Renamed Edward L. Myrick State Farmers Market looks to future of continued growth

Last year the Florida Senate renamed the former Pompano State Farmers Market the Edward L. Myrick State Farmers Market. Myrick is a U.S. army veteran, and is recognized as a pillar of the community by his peers and local and Florida state government.

Edward L. Myrick Produce has maintained space on the market for many years, and Myrick has been a leading force in the many changes and improvements the market has undergone throughout the years.

“He is rather shy about it,” Jimmy Myrick, Myrick’s son and vice president of the company, told The Produce News. “But he is also very proud and humbled. The plaque, which hangs in our office, states that change was sponsored by Florida Sen. Christopher L. Smith. It recognizes dad for all of the work he has done in the community.”

Myrick added that signs in the market are only now being changed to reflect the name change.

Florida lists 20 state-supported farmers markets, all of which play a vital role in receiving produce from local growers and from offshore companies, and supplying retailers, foodservice operators and industrial institutions with fresh fruits and vegetables on a year-round basis.

There are 12 state farmers markets that offer attendant services such as produce refrigeration, truck weigh scales, packinghouses, coolers, offices, farm supply, restaurants and produce brokerage sales as well as produce and freight shipping companies.

“Through volume production and marketing, effective competition is assured for both small and large growers and buyers,” the Bureau of State Farmers Markets, part of the Florida Department of Agriculture & Consumer Service, states on its website.

Historian Dan Hobby noted that the Edward L. Myrick State Farmers Market is one of the few remaining reminders of Pompano Beach’s agricultural past.

Hobby chronicled the history of the market, from its earliest days to the present, in an article headlined “Save the Market,” originally published in Trade Winds magazine, an official publication of the city of Pompano Beach, FL, in 2014.

Prior to 1939, the local farmers market was situated in downtown Pompano Beach by the Florida East Coast Railway. Hobby said that with its mixture of commercial businesses that served the town’s population, offices for produce brokers and the various packingsheds and loading platforms, the Flagler Avenue site was a bustling scene during the growing season.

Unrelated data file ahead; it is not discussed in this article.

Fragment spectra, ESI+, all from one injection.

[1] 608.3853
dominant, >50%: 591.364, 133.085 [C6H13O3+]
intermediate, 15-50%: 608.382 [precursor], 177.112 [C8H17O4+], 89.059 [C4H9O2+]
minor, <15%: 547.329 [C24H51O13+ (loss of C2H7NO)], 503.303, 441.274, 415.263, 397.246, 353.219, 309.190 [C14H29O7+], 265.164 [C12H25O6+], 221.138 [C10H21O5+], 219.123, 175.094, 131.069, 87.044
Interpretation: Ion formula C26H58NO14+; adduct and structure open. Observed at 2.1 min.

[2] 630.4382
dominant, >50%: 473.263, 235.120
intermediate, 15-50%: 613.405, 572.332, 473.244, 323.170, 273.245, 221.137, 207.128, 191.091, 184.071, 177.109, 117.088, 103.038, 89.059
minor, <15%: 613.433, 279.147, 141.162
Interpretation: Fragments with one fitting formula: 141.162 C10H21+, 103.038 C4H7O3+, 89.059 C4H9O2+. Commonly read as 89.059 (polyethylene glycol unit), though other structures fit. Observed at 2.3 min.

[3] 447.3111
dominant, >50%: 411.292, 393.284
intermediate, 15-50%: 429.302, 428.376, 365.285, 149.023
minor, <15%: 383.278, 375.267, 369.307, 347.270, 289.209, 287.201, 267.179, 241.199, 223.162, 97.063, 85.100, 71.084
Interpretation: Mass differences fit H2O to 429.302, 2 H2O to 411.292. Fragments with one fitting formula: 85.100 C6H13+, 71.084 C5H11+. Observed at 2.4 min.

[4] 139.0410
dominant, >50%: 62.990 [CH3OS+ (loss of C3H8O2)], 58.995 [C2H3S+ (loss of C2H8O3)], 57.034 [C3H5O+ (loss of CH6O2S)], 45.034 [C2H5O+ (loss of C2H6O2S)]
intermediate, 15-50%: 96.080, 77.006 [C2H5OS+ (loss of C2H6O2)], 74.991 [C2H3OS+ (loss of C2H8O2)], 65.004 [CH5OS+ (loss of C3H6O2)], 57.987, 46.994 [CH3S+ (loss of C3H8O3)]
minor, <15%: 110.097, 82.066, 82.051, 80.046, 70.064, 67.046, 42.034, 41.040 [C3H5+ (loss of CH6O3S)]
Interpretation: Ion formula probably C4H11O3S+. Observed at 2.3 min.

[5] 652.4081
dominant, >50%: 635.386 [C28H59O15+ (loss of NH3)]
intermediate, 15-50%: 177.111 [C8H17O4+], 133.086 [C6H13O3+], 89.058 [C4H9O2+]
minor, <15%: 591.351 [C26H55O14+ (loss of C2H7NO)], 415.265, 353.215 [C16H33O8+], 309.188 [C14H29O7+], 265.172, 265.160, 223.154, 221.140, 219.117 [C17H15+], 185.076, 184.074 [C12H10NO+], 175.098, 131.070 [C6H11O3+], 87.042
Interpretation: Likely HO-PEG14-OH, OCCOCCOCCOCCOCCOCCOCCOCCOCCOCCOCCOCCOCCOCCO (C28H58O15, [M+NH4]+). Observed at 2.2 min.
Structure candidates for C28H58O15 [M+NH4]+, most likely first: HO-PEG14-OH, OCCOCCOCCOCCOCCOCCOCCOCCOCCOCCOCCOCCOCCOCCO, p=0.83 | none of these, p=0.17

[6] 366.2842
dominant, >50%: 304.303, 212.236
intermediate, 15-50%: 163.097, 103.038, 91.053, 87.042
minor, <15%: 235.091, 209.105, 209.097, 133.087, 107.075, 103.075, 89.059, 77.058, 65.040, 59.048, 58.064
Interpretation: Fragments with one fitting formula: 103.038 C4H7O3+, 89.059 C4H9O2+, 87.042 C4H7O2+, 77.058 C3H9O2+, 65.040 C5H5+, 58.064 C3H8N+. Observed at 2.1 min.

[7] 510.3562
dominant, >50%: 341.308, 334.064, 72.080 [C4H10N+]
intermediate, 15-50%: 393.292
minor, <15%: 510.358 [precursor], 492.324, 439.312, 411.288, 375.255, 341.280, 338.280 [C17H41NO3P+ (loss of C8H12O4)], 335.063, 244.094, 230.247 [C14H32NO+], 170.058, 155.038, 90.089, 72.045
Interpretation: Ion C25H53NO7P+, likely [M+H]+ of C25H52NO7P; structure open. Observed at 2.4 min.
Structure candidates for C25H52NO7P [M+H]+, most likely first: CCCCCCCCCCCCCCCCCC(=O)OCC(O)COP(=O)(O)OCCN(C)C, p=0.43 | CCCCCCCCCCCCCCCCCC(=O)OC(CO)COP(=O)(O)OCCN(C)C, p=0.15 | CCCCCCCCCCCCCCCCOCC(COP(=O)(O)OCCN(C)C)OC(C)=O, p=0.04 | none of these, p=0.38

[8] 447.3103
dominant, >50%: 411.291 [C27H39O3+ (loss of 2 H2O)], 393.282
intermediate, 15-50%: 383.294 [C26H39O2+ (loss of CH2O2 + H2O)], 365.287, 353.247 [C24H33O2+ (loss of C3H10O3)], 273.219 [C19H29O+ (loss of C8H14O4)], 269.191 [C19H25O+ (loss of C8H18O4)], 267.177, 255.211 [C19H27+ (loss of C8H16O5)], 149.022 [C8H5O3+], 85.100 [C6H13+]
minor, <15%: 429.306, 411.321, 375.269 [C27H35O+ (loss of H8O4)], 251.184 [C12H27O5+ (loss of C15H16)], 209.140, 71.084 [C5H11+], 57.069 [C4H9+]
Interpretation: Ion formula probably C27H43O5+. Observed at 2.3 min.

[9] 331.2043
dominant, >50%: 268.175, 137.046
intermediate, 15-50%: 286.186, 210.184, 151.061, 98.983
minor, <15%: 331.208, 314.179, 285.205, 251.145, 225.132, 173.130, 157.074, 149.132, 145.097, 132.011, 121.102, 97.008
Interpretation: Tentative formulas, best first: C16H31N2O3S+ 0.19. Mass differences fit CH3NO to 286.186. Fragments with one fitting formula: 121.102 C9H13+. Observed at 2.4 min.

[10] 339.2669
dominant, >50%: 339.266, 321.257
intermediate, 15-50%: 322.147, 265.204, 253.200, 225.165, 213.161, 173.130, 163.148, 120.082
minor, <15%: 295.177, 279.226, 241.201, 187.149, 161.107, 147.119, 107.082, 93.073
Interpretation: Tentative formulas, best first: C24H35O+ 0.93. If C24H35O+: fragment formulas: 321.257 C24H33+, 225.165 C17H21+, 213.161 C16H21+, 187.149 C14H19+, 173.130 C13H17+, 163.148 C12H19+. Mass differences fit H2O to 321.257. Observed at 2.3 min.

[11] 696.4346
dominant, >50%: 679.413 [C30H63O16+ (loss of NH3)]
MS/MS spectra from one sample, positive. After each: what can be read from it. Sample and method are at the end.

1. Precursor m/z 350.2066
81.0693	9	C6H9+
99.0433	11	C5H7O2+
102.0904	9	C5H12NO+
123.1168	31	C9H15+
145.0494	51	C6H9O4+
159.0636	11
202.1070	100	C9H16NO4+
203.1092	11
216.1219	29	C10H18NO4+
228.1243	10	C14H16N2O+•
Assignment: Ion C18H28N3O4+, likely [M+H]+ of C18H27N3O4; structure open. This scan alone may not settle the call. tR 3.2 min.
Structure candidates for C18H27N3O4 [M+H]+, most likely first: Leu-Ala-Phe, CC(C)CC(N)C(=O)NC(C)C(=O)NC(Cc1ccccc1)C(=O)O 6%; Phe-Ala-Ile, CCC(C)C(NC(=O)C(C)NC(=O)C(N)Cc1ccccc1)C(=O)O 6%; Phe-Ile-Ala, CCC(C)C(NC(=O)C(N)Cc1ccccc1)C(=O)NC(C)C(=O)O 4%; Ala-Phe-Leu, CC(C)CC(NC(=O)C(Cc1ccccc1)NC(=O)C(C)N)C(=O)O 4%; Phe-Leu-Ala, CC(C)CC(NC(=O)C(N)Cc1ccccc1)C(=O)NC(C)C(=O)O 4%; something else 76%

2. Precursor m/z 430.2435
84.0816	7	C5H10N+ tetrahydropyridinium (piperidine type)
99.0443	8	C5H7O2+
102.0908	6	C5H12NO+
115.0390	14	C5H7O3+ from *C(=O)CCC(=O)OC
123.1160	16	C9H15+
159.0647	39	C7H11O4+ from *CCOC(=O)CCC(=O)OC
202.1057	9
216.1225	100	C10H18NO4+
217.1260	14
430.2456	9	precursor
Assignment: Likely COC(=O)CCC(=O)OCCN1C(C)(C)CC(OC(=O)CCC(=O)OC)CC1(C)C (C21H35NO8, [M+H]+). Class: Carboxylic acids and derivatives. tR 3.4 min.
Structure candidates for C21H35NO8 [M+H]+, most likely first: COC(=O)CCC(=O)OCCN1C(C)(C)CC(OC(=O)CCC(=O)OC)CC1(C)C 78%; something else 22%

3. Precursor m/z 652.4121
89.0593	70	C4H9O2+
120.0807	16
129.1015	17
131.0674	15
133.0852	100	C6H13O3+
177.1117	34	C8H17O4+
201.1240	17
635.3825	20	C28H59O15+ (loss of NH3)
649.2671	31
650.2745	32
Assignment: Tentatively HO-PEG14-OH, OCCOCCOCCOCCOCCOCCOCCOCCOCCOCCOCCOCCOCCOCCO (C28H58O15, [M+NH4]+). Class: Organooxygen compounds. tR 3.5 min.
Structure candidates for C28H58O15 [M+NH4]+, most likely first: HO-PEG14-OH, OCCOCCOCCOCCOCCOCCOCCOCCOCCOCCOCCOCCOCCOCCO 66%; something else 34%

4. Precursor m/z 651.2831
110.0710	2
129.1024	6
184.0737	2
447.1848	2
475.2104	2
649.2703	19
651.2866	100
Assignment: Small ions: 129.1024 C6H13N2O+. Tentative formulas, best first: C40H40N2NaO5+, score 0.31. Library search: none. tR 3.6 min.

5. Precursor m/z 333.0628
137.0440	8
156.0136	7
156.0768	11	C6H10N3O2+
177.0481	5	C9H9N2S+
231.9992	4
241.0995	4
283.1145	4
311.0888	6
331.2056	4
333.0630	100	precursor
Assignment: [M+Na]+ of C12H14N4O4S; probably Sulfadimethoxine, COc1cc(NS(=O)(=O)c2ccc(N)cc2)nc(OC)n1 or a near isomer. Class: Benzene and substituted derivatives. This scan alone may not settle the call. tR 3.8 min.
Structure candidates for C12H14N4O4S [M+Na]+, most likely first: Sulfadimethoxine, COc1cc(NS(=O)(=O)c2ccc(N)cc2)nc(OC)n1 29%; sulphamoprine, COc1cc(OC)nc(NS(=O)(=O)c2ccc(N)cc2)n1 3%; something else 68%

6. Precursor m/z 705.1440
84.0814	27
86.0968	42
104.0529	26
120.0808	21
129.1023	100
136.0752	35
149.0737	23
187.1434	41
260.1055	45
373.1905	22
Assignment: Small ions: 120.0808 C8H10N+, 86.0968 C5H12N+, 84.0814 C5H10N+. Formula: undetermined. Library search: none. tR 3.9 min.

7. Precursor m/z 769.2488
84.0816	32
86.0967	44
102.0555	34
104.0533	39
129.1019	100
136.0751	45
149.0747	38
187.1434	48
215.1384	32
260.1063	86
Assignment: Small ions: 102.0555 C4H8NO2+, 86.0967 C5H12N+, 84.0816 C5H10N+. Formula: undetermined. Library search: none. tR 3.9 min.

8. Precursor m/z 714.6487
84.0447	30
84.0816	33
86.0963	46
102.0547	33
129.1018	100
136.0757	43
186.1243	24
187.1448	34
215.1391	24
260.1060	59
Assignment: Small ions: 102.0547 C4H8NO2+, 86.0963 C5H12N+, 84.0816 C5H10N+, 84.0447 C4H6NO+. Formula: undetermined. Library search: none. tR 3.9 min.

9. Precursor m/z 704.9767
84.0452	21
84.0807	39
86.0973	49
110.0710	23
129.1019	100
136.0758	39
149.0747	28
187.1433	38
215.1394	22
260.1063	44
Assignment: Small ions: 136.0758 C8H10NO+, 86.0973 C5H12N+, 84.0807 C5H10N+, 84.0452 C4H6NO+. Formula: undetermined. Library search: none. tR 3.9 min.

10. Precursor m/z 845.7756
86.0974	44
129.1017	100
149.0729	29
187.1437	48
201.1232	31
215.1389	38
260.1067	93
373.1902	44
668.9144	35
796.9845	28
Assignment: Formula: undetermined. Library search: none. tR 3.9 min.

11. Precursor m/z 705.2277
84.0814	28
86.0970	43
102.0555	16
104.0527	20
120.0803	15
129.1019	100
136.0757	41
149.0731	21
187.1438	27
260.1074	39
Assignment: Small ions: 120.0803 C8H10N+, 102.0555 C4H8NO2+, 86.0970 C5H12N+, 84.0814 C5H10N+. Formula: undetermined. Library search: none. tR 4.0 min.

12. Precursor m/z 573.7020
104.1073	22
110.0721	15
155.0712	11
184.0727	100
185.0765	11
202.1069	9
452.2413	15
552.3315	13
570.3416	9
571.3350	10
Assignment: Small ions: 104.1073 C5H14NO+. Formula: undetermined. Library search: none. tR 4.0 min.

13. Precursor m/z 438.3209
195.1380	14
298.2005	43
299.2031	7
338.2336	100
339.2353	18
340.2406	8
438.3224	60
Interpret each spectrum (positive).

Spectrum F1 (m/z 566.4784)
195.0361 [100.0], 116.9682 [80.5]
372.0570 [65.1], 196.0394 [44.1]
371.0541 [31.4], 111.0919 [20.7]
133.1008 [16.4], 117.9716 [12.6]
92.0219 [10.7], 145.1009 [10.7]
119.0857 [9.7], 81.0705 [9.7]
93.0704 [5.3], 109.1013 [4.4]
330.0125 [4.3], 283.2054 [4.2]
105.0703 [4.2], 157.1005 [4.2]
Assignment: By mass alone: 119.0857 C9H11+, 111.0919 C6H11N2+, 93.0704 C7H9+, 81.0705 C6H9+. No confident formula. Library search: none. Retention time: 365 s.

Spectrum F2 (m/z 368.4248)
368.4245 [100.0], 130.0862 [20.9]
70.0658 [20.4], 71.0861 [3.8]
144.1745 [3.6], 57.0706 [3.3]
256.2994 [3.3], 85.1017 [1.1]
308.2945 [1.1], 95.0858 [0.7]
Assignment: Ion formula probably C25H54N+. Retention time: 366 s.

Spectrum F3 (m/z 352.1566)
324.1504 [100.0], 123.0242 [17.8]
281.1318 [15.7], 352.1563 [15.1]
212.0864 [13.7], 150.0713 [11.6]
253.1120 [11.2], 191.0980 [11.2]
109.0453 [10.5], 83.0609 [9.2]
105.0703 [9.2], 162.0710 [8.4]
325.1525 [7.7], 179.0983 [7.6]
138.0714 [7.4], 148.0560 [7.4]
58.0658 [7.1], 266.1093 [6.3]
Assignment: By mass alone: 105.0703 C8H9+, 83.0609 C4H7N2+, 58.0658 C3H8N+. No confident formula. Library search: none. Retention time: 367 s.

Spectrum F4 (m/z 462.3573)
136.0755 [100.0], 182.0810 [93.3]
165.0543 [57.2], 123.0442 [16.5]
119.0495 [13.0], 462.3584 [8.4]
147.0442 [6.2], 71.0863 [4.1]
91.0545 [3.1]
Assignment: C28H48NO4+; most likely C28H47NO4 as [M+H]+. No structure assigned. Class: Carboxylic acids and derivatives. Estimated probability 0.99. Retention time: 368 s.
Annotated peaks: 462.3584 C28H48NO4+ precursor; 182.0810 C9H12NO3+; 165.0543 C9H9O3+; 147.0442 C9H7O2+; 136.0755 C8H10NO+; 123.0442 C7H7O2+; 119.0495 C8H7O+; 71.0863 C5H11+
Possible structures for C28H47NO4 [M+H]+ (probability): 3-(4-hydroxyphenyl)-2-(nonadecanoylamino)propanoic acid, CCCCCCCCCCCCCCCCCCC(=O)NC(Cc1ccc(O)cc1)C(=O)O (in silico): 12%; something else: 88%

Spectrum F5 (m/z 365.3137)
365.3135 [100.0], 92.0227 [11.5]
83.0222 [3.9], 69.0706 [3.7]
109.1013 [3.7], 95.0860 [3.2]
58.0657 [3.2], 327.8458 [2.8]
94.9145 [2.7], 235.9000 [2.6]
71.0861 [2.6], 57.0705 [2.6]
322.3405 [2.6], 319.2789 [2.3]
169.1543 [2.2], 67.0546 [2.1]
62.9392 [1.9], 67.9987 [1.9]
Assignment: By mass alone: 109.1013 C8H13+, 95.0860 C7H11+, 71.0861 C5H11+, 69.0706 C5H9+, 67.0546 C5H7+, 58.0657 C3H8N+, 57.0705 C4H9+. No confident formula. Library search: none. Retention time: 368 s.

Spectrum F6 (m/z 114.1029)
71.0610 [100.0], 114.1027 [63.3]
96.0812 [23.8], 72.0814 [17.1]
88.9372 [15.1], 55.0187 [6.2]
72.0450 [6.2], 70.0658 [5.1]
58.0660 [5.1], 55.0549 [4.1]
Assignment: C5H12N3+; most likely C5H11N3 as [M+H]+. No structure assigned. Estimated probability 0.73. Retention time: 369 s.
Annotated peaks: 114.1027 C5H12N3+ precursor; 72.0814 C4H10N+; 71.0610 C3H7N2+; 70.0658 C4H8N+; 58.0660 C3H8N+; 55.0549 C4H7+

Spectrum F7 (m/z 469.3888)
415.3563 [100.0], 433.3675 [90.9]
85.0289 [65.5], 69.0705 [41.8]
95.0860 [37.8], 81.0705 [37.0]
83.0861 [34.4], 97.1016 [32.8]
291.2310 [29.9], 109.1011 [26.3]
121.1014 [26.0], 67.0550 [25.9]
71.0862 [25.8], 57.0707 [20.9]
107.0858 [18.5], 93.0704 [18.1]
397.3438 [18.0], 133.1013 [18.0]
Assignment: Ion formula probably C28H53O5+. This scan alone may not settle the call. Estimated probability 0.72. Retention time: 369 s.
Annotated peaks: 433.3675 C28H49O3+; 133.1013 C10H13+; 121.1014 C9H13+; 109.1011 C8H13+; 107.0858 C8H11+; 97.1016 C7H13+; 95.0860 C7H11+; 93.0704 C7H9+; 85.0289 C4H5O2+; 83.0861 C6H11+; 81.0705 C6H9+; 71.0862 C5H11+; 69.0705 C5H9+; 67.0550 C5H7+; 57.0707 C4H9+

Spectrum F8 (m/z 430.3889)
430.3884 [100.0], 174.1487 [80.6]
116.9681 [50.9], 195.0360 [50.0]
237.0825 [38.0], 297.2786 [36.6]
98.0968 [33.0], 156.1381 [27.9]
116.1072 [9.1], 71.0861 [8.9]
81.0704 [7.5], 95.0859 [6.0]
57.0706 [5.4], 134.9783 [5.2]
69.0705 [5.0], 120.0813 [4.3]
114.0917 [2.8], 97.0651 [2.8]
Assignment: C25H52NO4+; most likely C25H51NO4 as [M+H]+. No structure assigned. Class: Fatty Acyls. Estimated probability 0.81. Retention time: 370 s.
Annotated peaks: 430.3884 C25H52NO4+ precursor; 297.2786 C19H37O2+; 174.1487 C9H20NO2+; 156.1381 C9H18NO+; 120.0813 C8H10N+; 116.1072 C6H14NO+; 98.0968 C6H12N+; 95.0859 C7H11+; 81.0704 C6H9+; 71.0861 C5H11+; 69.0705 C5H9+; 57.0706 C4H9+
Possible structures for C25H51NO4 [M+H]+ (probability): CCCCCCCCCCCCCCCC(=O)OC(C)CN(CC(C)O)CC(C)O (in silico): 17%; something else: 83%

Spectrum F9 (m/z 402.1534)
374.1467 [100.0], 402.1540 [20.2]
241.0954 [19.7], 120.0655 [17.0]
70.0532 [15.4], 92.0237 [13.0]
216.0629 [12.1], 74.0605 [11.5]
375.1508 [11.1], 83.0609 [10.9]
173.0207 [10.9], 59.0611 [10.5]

As downtown Pompano continued to expand, the market had no opportunity for additional growth. According to Hobby, a coalition of farmers formed in the mid-1930s to look for an alternate location, which meant that state and federal funding would be a necessity.

During the winter growing season, the market handles hundreds of trucks a day that bring Florida produce to be sold and shipped to customers near and far.

Although there was opposition to the project, eventually the delegation of agricultural leaders successfully lobbied Agricultural Commissioner Nathan Mayo to earmark $75,000 for the project from the state of Florida. Another $75,000 of federal dollars were secured with the assistance of Sen. Claude Pepper.

The doors to the Pompano Beach State Farmer’s Market officially opened for business on Nov. 16, 1939. At that time Pompano Beach had only a little over 4,000 residents, but over 5,000 people came to see the new facility. The 1,008-foot-long platform, said to be the longest in the world at that time, was a focal point of attention.

“Since that time, the Pompano State Farmers Market has continued to be an important multi-million dollar economic force in the community,” Hobby wrote at the time. “In the past several decades, the original structures have been upgraded or replaced, and new buildings have been added. Although the past 70 years have brought amazing changes to the surrounding landscape, the market looks forward to continuing as an important agricultural center in Pompano Beach.”

Until just a couple of years ago, the importation of fresh fruits and vegetables into southern ports in Florida and even Georgia were prohibited by law. But the laws were written and put into effect years ago when ocean shipments lacked cold storage during transport from a foreign country.

New laws now in effect have opened these ports, thereby deepening even more the importance of the Edward L. Myrick State Farmers Market because of its proximity to ports in Miami and Fort Lauderdale. This also reduces transportation costs and carbon footprints, and increases shelf life because importers are no longer required to have their fresh produce shipped through Northern ports and then transported to south Florida for further processing and distribution.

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